Saura was a popular director among arthouse cinema enthusiasts.
He had earned international recognition for his 1965 movie “La Caza″ (The Hunt) which was awarded the Silver Bear at the International Berlin Film Festival. He later earned another two Silver Bear awards for his work.
While Spain was under the rule of dictator Gen. Francisco Franco until his death in 1975, Saura’s work tried to evade censorship while addressing social issues that where unpalatable to the ruling regime.
Saura’s three films that earned Academy Award nominations for Best Foreign Language Film included “Mamá cumple 100 años″ in 1979, ”Carmen″ in 1984 and ″Tango″ in 1999.
Saura focused in recent years on traditional music, producing several movies featuring flamenco singers and dancers, as well as fado or jota, the traditional song and dance of his birthplace, the Aragon region.
Spanish film star Antonio Banderas was among a host of artists who mourned Saura’s loss.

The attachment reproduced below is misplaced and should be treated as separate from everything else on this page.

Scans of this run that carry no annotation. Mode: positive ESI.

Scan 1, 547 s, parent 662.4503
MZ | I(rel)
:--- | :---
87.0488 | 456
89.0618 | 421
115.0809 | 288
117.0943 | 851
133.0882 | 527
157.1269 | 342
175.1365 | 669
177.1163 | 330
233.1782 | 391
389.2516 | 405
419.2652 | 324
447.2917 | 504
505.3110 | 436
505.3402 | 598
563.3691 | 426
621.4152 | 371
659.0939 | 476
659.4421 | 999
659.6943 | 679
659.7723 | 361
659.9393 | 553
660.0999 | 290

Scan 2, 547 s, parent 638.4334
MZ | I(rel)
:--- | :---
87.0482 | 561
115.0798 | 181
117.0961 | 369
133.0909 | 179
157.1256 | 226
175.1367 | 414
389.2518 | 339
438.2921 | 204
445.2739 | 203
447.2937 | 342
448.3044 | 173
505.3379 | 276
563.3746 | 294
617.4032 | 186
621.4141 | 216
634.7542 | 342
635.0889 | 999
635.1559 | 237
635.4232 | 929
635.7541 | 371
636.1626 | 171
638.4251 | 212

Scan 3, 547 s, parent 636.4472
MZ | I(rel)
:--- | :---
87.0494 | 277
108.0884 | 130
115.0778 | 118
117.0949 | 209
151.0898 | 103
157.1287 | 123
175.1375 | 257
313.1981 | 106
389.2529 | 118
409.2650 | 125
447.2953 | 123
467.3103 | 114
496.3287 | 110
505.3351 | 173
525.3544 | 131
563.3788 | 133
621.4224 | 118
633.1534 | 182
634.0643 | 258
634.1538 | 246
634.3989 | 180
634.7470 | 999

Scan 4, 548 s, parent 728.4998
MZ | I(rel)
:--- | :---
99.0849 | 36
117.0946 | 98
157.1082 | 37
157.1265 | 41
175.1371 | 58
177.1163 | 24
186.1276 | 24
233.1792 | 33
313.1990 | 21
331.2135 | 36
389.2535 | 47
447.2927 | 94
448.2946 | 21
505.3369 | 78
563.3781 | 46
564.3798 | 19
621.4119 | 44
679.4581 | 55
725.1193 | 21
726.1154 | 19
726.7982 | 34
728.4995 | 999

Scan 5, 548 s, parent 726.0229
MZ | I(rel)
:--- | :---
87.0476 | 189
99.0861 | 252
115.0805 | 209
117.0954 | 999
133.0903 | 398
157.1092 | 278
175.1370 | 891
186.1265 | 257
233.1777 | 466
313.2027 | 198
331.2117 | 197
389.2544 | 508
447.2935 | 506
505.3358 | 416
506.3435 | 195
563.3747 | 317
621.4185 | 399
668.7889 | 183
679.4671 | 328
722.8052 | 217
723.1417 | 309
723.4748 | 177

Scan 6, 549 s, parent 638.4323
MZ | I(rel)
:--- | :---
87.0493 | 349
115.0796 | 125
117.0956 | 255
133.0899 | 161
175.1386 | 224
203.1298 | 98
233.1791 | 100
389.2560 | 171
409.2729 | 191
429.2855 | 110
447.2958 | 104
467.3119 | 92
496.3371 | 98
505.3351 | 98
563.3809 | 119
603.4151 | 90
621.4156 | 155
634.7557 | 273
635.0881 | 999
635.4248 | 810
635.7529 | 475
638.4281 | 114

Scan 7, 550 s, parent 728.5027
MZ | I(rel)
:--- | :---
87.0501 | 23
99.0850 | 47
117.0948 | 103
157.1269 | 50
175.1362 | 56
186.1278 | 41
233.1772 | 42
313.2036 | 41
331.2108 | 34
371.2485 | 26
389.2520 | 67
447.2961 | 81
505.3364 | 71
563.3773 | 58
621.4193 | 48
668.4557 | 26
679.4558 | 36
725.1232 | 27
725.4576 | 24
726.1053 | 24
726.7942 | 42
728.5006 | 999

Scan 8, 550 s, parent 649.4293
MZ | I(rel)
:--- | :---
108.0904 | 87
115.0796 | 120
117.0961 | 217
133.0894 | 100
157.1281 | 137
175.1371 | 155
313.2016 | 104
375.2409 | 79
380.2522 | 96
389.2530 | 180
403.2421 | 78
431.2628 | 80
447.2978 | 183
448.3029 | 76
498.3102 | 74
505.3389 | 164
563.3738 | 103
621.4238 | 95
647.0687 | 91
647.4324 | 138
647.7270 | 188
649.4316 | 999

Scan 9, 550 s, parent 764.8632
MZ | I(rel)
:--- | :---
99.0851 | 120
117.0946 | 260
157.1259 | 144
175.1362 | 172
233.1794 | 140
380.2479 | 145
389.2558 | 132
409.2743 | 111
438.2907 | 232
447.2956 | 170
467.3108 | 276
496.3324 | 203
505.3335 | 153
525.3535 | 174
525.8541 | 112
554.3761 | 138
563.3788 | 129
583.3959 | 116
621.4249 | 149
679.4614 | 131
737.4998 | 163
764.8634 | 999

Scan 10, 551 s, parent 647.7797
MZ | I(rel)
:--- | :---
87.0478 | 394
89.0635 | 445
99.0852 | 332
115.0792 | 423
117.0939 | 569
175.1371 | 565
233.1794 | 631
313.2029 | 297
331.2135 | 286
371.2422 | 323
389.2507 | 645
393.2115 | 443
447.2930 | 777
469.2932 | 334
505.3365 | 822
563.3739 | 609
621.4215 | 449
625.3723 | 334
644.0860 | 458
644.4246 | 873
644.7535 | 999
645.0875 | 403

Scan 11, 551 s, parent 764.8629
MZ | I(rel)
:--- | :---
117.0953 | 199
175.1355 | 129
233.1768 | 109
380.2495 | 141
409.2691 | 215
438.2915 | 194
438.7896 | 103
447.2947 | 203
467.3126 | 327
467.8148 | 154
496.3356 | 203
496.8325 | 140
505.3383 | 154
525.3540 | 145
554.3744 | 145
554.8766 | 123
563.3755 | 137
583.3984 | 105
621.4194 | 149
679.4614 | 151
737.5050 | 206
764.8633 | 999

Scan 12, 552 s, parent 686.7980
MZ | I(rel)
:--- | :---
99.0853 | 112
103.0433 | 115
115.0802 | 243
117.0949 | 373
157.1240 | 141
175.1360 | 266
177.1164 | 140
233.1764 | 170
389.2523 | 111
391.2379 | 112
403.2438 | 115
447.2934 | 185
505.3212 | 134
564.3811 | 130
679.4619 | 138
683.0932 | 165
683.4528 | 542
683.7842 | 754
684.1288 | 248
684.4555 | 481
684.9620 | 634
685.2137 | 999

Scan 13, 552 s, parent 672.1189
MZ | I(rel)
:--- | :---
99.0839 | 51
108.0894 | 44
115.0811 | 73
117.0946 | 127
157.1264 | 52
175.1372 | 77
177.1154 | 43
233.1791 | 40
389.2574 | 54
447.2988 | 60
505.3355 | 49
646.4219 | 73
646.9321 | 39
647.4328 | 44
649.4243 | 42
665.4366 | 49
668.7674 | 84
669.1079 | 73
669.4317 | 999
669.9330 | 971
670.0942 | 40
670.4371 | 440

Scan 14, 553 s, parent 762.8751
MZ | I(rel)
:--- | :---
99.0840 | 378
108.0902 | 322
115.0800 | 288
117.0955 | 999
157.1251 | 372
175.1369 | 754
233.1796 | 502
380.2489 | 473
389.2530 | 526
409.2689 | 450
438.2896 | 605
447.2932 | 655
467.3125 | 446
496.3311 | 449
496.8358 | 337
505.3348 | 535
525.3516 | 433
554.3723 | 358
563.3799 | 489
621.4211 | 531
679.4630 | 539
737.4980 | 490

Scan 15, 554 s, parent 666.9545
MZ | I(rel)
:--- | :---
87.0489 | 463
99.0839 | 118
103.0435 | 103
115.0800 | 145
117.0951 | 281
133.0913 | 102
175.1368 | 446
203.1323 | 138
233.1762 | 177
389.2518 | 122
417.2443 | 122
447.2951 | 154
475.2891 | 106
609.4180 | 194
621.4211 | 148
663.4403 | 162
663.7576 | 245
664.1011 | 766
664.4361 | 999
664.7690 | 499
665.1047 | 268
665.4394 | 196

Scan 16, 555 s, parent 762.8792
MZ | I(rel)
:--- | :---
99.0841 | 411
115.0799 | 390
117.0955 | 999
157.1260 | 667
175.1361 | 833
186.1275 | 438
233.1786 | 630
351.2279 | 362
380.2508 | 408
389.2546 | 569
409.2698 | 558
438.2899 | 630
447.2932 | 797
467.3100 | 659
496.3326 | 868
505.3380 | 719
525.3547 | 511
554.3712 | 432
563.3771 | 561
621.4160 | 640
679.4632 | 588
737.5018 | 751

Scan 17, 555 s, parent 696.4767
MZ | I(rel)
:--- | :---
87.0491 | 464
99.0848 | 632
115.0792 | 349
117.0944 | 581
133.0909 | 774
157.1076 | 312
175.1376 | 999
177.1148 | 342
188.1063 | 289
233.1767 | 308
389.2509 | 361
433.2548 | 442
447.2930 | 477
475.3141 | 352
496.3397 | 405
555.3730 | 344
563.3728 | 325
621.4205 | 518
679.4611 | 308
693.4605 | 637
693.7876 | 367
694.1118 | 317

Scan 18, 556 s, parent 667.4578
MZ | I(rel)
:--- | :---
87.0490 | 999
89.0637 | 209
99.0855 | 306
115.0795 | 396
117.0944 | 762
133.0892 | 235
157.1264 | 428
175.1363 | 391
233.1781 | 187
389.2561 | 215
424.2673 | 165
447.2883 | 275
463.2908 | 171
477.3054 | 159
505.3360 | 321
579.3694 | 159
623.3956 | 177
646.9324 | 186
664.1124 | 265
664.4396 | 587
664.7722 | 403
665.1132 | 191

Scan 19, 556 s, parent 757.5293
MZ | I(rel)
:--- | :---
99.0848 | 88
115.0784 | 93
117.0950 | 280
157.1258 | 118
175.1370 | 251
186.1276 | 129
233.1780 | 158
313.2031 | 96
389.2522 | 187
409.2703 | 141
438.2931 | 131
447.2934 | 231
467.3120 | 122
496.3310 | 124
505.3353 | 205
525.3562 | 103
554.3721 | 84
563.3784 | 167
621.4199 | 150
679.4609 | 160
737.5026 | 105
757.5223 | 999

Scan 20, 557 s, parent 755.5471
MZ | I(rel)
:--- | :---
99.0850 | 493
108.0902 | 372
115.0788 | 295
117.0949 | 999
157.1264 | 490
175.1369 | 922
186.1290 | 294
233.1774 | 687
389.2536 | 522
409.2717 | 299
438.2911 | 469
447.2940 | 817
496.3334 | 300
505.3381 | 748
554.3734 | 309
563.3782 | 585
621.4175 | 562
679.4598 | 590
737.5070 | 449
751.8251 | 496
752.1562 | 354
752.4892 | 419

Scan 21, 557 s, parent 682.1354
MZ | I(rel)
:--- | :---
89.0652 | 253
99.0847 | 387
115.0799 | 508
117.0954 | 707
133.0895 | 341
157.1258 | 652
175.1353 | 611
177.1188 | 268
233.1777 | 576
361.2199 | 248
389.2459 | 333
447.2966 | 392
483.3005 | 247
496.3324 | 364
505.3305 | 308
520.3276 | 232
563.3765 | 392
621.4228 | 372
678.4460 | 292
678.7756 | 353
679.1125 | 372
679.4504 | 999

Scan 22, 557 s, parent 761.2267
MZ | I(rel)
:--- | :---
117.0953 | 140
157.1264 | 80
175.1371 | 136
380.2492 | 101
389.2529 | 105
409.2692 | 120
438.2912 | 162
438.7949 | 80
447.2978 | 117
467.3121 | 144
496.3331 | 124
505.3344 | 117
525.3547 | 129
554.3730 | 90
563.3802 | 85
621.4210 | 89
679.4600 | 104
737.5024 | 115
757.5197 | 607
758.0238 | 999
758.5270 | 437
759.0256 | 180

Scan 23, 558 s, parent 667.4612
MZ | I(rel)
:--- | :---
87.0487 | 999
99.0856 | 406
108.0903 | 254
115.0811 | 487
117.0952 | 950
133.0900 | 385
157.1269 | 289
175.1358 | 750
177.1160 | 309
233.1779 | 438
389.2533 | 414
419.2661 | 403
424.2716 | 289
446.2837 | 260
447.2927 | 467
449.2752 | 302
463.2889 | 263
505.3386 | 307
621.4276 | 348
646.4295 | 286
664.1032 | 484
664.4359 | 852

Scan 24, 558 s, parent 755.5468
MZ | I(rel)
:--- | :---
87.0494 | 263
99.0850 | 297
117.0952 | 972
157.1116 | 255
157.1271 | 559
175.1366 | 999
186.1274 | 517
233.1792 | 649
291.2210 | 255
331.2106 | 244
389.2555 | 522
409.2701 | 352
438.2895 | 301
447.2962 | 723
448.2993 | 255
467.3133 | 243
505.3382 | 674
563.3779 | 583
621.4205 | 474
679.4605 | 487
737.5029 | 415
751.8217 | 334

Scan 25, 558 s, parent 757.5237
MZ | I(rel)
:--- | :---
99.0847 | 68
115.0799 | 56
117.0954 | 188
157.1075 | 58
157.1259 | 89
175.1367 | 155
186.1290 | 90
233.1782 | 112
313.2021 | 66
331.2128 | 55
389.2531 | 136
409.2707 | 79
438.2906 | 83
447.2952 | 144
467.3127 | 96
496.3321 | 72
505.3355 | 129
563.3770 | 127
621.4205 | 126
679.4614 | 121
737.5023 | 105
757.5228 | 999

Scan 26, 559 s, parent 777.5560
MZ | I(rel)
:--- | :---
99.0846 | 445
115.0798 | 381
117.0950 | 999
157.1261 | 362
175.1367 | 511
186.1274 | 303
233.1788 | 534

“With Carlos Saura, a very important part of the history of Spanish cinema dies. He leaves behind him an indispensable work for deep reflection on the behavior of the human being,” Banderas said.
Saura was active until his final days. His most recent film documentary about the origins and evolution of plastic arts “Las paredes hablan″ was released in movie theaters a week ago. ”It shows his tireless activity and his love for work until the last moment″, the Film Academy said in a message, describing him as a fundamental and irreplaceable filmmaker in the history of Spanish cinema.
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